Prominent South African trial attorney Richard Spoor is close to having a judge certifying as a class people who can sue Tiger Brands over the largest listeriosis outbreak in world history. And Spoor credits Tiger Brands with agreeing to go along with the class action when South Africa’s largest food company was within its rights to delay the process by years.
A class action allows a group of plaintiffs to proceed over individual classes. The listeriosis class action for the more than 1,000 victims and their survivors is expected to be certified within a few days by Deputy Judge Phineas Mojapelo.
The outbreak, which also included 216 deaths, was traced to the Tiger Brands polony manufacturer at Polokwane, South Africa. Among the deaths were almost 100 infants under 28 days old who were infected before birth. There could have been more deaths. Health officials reported they had final outcome details on only part of the patients, but those numbers showed a mortality rate of 27 percent.
South Africa’s high court in Johannesburg must certify the class before the case can proceed. America’s prominent food safety attorney, Bill Marler, is consulting with Spoor on the litigation. (Marler is also the publisher of Food Safety News.)
The deputy judge in South Africa indicated his willingness to certify the class after some changes are made in the order that he otherwise found to be reasonable. Mojapelo said he wanted to improve upon some paragraphs he found “too vague.”
The deputy judge said he does not want the order to be subject to any future contests. He wants the order to be clear so that in the event the claimants lose in court, they will not owe the lawyers any money.
Once the class is certified, Spoor’s next challenge will be to find all the eligible Listeria victims and explain to them how the process could help them receive compensation. Spoor and other trial lawyers representing the plaintiffs are taking the case on contingency, meaning they do not get paid unless they win.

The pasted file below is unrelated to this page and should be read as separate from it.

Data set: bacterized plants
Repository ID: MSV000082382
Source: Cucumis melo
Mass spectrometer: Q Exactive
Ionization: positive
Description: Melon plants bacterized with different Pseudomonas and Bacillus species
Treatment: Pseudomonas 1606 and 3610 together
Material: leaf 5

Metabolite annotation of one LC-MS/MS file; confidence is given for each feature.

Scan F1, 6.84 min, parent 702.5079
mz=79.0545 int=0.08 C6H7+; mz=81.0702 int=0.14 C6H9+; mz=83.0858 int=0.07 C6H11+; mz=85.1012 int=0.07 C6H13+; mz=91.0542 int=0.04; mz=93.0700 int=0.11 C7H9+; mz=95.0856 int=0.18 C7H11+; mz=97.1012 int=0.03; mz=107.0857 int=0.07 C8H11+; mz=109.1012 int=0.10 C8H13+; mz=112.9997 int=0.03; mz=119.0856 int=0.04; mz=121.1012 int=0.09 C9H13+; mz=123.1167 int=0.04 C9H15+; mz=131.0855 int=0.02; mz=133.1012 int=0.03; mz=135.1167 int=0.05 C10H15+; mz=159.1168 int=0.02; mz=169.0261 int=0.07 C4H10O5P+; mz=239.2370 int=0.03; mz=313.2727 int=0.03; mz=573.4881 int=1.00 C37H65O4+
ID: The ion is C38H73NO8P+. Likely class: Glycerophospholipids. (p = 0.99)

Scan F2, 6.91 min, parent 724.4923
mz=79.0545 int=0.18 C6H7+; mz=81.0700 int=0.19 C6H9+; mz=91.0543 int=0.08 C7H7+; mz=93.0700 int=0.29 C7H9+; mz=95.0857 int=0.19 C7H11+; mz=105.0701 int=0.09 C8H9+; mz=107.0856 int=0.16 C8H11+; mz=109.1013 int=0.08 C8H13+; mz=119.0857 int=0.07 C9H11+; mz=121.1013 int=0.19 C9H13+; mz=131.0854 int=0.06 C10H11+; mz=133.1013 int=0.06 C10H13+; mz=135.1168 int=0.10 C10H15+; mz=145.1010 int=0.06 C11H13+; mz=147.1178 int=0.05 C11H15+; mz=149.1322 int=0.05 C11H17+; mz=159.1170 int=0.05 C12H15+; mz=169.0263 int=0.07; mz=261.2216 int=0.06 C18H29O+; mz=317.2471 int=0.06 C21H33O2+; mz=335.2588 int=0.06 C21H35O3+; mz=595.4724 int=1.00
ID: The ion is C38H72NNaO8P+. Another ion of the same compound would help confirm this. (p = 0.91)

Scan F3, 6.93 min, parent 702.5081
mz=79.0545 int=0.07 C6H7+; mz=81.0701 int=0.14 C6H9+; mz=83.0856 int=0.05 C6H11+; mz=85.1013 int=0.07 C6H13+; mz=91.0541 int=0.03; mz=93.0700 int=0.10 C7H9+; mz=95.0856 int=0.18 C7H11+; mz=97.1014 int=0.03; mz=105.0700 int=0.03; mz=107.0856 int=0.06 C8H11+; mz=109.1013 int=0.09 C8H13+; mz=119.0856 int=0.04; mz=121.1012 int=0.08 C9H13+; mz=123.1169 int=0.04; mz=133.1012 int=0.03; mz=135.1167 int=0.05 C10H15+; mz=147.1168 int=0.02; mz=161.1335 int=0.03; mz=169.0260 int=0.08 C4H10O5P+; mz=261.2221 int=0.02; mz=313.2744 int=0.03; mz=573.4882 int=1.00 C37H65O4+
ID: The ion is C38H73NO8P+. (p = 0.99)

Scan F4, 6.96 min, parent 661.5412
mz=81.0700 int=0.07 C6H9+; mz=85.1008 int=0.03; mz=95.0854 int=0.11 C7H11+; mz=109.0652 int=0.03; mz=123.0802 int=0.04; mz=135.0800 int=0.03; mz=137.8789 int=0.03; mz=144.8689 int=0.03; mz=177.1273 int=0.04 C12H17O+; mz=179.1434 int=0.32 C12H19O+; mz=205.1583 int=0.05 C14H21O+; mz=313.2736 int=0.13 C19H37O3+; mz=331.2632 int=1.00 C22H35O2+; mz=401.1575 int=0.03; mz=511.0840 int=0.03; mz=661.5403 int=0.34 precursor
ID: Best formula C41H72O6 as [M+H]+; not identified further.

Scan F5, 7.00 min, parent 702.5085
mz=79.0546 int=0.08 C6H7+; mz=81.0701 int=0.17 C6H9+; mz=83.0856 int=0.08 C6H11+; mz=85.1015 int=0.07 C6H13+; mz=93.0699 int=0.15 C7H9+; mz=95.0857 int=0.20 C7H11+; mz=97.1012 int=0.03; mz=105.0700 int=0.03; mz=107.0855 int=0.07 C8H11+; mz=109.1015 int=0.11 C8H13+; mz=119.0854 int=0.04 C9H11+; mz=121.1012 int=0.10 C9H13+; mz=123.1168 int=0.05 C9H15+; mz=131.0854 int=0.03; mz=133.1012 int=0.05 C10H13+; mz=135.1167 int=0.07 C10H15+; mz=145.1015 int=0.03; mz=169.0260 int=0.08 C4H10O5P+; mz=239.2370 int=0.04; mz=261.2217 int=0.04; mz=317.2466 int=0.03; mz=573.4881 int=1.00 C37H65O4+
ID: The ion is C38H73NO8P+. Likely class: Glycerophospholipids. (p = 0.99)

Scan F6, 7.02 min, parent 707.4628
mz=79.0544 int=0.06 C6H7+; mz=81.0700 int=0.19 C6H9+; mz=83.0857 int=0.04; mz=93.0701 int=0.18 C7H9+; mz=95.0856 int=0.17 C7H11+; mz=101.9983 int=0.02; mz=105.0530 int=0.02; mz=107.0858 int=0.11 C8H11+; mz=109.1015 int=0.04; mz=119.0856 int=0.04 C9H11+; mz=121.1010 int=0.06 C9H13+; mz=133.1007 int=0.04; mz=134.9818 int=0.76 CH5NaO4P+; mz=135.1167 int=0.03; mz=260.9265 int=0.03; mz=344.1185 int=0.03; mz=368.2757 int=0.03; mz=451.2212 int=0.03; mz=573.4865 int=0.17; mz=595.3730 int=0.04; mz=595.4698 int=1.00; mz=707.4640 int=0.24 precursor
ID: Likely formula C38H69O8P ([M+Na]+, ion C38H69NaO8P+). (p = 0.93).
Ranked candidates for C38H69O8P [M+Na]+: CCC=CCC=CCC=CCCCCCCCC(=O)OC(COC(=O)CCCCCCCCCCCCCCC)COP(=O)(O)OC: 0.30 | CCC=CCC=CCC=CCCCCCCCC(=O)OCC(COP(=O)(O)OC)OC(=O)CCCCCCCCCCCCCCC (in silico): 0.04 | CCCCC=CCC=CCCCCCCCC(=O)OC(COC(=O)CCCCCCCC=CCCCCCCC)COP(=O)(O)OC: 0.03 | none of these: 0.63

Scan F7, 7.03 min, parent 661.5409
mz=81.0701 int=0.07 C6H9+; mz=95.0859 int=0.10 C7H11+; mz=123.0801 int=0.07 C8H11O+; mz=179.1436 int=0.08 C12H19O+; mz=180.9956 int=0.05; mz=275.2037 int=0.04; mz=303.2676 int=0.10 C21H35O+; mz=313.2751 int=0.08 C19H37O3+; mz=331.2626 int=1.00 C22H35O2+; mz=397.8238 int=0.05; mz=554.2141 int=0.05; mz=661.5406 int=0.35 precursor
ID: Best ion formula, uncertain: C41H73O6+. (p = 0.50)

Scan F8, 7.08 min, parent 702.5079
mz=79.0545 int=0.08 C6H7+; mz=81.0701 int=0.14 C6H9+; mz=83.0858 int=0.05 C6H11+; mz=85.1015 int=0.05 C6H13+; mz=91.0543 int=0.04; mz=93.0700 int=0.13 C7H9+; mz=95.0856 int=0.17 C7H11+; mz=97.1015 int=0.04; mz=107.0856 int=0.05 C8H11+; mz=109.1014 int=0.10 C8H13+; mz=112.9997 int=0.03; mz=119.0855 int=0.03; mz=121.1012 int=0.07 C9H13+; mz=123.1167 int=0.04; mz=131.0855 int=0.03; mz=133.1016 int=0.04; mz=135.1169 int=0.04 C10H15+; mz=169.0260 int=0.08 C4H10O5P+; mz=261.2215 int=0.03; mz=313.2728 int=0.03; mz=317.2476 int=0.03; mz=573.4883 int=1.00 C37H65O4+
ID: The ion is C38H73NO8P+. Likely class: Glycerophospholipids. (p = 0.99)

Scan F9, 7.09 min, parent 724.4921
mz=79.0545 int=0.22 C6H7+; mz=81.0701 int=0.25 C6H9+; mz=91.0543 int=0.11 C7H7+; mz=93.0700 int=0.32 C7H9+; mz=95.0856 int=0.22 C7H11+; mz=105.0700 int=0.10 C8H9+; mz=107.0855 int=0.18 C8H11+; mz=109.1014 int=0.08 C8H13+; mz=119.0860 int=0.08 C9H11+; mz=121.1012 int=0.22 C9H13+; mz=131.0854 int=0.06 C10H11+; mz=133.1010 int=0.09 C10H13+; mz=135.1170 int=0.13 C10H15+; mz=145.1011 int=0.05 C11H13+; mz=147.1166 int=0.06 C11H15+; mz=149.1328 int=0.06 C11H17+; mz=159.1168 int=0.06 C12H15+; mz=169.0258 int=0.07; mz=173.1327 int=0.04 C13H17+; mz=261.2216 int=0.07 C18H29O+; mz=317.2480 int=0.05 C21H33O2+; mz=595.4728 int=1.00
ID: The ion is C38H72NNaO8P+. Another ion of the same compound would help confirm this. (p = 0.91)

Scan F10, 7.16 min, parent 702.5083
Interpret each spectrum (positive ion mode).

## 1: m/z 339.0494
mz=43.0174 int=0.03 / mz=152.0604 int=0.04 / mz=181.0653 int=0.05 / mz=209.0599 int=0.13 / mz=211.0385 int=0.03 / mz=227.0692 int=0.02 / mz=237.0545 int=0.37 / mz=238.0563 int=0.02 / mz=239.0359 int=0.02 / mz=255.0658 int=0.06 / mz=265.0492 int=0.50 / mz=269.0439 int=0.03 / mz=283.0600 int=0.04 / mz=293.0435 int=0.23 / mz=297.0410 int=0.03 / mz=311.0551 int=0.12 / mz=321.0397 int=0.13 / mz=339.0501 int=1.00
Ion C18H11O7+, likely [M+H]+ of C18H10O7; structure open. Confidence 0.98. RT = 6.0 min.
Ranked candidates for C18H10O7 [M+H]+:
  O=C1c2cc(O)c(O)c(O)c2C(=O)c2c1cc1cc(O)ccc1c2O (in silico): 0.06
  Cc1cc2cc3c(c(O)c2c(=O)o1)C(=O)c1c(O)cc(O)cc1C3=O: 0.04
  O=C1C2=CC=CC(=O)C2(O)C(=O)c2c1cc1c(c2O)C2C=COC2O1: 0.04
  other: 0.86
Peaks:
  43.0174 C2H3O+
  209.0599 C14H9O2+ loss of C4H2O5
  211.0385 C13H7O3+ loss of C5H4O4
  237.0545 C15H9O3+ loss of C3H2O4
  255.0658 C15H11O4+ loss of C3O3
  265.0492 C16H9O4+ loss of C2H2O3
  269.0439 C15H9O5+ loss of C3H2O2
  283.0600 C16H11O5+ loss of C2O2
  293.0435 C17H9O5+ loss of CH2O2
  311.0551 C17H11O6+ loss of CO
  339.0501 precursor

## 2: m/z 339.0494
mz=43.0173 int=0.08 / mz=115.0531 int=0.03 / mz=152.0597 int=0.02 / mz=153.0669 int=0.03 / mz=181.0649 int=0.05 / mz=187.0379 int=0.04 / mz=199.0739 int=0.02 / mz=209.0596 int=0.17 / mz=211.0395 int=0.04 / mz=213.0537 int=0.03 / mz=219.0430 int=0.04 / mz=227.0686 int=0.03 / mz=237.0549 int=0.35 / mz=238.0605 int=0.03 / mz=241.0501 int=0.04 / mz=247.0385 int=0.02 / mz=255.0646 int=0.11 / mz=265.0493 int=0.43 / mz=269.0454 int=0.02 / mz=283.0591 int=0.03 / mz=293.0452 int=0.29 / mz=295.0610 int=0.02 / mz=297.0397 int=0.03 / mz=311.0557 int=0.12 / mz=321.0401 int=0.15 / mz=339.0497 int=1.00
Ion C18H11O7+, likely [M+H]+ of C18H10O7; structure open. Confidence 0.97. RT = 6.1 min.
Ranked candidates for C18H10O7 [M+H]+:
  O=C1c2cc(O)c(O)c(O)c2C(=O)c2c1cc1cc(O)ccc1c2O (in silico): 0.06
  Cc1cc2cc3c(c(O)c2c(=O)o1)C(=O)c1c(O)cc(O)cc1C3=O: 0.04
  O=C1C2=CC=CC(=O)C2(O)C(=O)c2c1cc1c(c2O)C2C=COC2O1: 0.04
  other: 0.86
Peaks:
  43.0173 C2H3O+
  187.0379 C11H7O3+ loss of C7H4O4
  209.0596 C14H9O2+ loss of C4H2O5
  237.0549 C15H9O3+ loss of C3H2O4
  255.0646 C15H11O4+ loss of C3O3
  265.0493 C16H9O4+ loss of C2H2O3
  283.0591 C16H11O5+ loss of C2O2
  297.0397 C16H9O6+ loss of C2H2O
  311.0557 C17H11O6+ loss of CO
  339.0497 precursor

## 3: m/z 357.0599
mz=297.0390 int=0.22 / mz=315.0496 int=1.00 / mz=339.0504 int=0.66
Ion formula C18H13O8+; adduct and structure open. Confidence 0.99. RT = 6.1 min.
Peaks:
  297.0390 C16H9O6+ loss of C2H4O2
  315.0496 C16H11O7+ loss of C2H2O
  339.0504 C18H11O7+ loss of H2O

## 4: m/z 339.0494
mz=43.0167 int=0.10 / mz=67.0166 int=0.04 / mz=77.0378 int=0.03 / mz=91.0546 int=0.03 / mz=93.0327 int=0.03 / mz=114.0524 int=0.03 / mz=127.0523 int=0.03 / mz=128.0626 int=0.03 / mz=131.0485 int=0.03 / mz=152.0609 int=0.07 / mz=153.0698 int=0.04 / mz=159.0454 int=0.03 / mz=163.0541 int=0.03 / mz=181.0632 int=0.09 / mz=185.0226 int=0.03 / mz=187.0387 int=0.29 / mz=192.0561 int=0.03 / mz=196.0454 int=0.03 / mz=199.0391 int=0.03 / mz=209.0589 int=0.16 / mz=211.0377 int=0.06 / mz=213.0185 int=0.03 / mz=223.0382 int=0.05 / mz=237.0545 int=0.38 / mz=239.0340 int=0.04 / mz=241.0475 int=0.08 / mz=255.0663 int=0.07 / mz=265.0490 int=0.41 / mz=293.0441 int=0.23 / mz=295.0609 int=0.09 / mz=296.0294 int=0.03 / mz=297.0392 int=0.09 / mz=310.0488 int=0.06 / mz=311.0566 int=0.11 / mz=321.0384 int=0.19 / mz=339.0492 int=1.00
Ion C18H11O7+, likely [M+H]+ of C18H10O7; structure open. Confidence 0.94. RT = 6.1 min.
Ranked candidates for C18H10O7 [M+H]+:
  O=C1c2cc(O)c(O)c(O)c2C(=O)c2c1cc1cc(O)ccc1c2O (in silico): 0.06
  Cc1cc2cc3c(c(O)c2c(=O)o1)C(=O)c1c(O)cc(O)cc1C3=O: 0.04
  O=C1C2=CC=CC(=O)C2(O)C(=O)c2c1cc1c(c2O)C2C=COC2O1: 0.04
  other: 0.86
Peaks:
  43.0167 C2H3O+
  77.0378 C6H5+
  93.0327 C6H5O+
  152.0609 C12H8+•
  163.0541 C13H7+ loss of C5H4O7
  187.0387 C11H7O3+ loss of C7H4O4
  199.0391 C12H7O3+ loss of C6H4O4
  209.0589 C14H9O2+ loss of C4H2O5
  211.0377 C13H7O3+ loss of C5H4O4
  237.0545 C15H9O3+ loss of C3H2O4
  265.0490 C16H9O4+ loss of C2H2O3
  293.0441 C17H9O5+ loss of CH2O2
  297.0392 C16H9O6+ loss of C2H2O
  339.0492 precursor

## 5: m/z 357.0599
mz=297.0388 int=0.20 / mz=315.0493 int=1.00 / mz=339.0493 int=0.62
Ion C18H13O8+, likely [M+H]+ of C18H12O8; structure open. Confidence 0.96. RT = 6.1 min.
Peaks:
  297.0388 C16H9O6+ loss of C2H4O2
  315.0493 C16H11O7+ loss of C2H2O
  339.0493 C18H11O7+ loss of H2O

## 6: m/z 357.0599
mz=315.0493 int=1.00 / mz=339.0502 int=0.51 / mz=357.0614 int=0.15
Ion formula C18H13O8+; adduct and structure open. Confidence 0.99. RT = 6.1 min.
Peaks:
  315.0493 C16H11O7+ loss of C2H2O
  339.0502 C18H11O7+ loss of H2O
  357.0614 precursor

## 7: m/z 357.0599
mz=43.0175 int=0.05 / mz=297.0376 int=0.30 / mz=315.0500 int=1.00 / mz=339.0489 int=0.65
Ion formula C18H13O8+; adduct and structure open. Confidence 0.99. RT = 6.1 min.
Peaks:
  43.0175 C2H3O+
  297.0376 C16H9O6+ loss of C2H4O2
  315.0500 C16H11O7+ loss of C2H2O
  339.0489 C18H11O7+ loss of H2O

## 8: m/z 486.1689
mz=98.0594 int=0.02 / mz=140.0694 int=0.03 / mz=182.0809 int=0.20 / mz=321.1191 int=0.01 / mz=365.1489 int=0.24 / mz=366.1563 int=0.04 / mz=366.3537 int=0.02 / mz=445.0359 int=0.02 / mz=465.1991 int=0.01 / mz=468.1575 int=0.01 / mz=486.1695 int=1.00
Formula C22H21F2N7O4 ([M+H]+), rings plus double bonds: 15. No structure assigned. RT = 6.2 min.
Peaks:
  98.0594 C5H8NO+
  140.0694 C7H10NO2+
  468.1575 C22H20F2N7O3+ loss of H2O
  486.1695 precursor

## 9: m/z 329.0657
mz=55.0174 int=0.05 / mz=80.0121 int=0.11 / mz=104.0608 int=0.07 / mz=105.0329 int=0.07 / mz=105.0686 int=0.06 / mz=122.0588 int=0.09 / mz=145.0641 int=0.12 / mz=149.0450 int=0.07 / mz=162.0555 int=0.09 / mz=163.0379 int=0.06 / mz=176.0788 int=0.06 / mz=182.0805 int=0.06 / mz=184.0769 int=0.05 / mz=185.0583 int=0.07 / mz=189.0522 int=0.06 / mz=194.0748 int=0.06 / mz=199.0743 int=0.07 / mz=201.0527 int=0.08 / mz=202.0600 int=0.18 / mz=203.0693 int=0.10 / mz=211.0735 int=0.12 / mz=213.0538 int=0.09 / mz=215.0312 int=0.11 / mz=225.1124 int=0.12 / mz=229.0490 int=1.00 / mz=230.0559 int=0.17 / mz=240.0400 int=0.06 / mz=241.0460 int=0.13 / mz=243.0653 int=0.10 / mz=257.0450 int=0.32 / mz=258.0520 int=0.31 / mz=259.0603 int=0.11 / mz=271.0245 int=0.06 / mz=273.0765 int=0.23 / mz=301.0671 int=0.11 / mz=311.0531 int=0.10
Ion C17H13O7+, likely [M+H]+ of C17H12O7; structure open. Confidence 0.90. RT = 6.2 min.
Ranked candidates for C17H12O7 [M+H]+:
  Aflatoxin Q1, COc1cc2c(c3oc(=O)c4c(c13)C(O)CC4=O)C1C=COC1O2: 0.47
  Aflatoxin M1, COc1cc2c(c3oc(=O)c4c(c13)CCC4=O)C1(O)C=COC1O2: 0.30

Enterprise polony, made by Tiger Brands, was found to be contaminated with Listeria monocytogenes after it was collected from Soweto where nine children at a daycare center fell ill. City health inspectors collected samples from a local hospital. Polony, a processed meat product, is similar to bologna and hot dog products in the U.S.
The largest detected Listeria outbreak in known history was declared ended in September by officials in South Africa. Between Jan. 1, 2017, and July 17, 2018, South Africa recorded 1,060 laboratory-confirmed cases of listeriosis, including 216 deaths.
The outbreak was linked to a ready-to-eat (RTE) processed meat plant owned by Tiger Brands, the Enterprise Foods production facility in Polokwane. However, investigators for the government and in the private sector have not been able to determine how the outbreak strain was introduced to the affected factory.
A total of 12 million South African rand ($810,000) was spent to deal with the outbreak.
Health Minister Aaron Motsoaledi gave processed meats the all clear at a media briefing on Sept. 4.
“A team of World Health Organization, international and local experts (have) agreed that because no cases of listeriosis due to the outbreak strain have been identified since the first week of June 2018, and that over the last two months the incidence rate of laboratory-confirmed listeriosis cases has dropped to pre-outbreak levels, the outbreak of listeriosis is over,” Motsoaledi said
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